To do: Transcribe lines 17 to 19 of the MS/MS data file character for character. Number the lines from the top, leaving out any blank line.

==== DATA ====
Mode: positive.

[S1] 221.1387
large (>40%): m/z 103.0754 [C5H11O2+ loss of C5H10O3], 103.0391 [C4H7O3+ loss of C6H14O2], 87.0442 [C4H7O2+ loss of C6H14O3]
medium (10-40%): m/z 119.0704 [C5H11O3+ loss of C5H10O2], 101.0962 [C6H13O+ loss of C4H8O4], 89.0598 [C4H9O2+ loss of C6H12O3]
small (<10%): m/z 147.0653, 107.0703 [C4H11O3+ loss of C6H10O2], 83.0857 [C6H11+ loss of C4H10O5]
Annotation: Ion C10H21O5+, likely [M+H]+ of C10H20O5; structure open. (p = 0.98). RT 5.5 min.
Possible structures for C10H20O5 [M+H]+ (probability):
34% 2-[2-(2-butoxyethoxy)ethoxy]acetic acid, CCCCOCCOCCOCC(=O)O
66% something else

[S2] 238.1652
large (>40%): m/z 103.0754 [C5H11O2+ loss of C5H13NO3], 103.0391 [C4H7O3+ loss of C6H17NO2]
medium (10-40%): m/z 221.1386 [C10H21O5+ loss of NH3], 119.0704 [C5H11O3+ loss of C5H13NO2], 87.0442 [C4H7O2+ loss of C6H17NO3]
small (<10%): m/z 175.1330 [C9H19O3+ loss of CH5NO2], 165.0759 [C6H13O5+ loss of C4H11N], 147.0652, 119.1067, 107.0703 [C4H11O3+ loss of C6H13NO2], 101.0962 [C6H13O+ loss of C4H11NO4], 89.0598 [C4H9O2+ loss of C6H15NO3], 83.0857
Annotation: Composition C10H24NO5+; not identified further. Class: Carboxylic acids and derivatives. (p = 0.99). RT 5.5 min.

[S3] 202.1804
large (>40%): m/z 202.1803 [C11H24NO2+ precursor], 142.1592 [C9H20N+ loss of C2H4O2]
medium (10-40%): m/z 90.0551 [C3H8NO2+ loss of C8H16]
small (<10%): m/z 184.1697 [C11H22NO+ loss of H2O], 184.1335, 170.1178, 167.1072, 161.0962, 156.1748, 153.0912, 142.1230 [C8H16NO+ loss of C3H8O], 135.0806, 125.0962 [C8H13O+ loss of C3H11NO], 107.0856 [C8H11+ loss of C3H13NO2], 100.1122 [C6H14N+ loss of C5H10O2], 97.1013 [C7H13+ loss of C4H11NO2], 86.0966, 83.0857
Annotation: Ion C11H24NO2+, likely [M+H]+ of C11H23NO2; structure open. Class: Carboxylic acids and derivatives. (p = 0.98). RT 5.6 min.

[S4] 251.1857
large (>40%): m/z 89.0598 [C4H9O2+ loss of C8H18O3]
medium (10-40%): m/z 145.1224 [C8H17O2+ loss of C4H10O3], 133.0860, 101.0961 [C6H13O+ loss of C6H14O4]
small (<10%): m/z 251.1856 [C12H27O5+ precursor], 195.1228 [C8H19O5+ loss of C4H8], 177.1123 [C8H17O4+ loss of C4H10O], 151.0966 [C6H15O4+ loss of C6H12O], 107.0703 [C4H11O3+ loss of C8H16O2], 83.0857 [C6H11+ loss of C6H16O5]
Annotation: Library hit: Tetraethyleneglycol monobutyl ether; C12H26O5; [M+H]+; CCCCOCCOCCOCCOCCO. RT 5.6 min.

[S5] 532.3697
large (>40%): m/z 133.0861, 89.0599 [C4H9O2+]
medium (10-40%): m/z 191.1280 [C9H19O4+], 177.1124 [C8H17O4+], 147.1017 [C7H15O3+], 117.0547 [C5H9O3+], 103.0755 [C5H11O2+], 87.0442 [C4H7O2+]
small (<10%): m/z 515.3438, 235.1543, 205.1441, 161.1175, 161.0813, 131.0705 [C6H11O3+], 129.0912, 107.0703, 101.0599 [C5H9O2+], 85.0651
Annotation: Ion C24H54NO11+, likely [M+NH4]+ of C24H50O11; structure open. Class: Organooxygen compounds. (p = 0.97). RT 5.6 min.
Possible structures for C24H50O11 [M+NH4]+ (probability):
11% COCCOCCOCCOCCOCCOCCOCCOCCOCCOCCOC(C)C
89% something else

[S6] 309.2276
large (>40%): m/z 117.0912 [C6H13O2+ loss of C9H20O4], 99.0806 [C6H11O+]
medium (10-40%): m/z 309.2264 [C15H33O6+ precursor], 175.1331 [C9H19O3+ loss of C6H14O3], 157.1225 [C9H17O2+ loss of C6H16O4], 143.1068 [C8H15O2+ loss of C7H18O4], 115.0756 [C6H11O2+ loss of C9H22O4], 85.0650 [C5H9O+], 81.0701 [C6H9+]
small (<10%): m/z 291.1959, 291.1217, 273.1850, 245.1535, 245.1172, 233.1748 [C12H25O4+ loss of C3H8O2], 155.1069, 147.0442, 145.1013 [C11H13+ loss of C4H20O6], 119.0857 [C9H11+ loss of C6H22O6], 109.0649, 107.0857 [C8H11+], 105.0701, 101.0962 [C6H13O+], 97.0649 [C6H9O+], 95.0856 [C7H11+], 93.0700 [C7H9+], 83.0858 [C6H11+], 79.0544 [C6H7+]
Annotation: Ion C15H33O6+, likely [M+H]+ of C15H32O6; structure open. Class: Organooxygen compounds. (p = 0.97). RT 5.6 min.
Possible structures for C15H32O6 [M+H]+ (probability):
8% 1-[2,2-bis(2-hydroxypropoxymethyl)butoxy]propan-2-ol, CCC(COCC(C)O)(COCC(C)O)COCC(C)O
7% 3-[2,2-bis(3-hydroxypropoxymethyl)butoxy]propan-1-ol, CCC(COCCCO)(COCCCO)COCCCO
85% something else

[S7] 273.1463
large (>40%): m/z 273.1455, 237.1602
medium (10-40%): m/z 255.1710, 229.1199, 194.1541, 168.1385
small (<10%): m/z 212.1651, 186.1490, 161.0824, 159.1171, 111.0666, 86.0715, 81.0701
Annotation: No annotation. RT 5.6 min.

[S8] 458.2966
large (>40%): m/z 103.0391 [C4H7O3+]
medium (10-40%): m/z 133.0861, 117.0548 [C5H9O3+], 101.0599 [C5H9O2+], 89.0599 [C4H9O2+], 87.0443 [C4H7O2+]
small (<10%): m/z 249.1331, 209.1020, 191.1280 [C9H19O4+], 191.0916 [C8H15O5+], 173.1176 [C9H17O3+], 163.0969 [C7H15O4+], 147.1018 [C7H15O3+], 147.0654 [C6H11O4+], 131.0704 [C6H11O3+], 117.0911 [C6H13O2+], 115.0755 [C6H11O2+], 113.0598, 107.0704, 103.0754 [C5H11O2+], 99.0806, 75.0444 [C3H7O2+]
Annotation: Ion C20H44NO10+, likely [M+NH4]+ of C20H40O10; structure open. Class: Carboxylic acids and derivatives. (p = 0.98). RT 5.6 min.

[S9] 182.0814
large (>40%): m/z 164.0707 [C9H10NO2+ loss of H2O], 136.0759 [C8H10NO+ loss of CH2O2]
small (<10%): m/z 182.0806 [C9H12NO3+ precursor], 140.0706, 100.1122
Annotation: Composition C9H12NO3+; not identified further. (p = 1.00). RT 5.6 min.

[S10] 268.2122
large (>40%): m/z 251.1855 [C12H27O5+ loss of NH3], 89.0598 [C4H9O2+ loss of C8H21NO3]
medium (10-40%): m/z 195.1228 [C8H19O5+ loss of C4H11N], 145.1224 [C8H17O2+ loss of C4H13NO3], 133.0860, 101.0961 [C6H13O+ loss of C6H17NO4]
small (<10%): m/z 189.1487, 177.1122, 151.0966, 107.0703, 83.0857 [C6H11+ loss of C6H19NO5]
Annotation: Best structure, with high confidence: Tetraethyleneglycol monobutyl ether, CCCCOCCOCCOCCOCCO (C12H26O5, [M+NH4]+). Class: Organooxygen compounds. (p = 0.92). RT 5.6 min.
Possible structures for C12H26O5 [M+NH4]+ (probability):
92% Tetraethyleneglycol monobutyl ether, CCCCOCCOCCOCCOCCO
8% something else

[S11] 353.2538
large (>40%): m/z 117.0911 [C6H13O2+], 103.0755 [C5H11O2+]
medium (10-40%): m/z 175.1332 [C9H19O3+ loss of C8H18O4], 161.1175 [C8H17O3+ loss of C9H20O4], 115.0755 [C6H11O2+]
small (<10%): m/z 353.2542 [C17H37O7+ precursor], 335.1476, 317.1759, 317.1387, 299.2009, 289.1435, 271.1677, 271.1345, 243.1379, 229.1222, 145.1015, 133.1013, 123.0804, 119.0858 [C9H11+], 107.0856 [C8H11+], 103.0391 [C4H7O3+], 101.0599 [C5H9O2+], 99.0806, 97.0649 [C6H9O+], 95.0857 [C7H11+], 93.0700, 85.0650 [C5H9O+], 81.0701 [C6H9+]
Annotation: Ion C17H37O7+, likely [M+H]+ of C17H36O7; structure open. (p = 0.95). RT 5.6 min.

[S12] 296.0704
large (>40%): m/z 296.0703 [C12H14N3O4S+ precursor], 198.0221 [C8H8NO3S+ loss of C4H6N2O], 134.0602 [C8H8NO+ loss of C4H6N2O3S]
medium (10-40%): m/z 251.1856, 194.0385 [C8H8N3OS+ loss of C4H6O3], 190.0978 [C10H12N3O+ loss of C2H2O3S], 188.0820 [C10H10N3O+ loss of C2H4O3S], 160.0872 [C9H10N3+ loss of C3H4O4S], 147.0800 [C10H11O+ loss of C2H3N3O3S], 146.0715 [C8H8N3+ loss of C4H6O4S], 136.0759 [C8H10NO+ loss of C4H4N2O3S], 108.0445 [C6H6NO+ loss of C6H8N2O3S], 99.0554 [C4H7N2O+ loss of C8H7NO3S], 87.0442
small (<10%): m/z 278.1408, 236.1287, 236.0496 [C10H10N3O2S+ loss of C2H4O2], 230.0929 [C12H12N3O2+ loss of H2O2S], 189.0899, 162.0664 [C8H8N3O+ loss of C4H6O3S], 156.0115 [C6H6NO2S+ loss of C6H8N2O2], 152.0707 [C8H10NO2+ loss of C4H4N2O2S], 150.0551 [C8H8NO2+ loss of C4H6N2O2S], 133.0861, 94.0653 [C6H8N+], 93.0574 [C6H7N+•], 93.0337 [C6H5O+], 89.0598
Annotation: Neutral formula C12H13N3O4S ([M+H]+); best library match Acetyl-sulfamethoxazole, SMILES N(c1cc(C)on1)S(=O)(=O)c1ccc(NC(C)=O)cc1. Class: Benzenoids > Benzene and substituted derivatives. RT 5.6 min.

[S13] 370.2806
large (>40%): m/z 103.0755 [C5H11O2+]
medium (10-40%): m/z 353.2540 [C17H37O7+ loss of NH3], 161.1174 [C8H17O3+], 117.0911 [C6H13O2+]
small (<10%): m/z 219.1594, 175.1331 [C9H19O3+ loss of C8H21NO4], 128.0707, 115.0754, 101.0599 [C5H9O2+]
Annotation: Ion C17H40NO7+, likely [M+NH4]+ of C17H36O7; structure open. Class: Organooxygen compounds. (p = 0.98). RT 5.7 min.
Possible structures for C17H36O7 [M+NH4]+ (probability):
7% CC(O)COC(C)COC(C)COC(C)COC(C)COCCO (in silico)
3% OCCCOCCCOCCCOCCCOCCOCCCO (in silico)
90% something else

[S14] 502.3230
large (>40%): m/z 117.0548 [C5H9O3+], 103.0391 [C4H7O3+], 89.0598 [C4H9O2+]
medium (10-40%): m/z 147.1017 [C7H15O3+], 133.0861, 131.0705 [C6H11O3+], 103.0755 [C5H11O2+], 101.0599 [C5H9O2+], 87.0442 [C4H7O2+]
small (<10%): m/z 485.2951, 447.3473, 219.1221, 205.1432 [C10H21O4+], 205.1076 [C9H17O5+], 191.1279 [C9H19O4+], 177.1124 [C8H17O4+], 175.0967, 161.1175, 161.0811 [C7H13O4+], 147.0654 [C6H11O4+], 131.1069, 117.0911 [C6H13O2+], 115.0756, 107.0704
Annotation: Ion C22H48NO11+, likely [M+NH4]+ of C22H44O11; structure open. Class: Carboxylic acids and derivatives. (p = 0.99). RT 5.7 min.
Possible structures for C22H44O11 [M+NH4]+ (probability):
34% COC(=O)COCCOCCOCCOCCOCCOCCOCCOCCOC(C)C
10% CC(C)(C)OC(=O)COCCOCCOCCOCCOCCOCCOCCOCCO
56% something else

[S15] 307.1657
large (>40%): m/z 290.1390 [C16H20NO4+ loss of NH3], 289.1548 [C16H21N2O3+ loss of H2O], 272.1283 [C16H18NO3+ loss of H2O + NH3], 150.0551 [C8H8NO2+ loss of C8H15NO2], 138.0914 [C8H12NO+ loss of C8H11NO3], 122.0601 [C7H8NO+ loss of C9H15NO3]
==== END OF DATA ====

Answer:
medium (10-40%): m/z 90.0551 [C3H8NO2+ loss of C8H16]
small (<10%): m/z 184.1697 [C11H22NO+ loss of H2O], 184.1335, 170.1178, 167.1072, 161.0962, 156.1748, 153.0912, 142.1230 [C8H16NO+ loss of C3H8O], 135.0806, 125.0962 [C8H13O+ loss of C3H11NO], 107.0856 [C8H11+ loss of C3H13NO2], 100.1122 [C6H14N+ loss of C5H10O2], 97.1013 [C7H13+ loss of C4H11NO2], 86.0966, 83.0857
Annotation: Ion C11H24NO2+, likely [M+H]+ of C11H23NO2; structure open. Class: Carboxylic acids and derivatives. (p = 0.98). RT 5.6 min.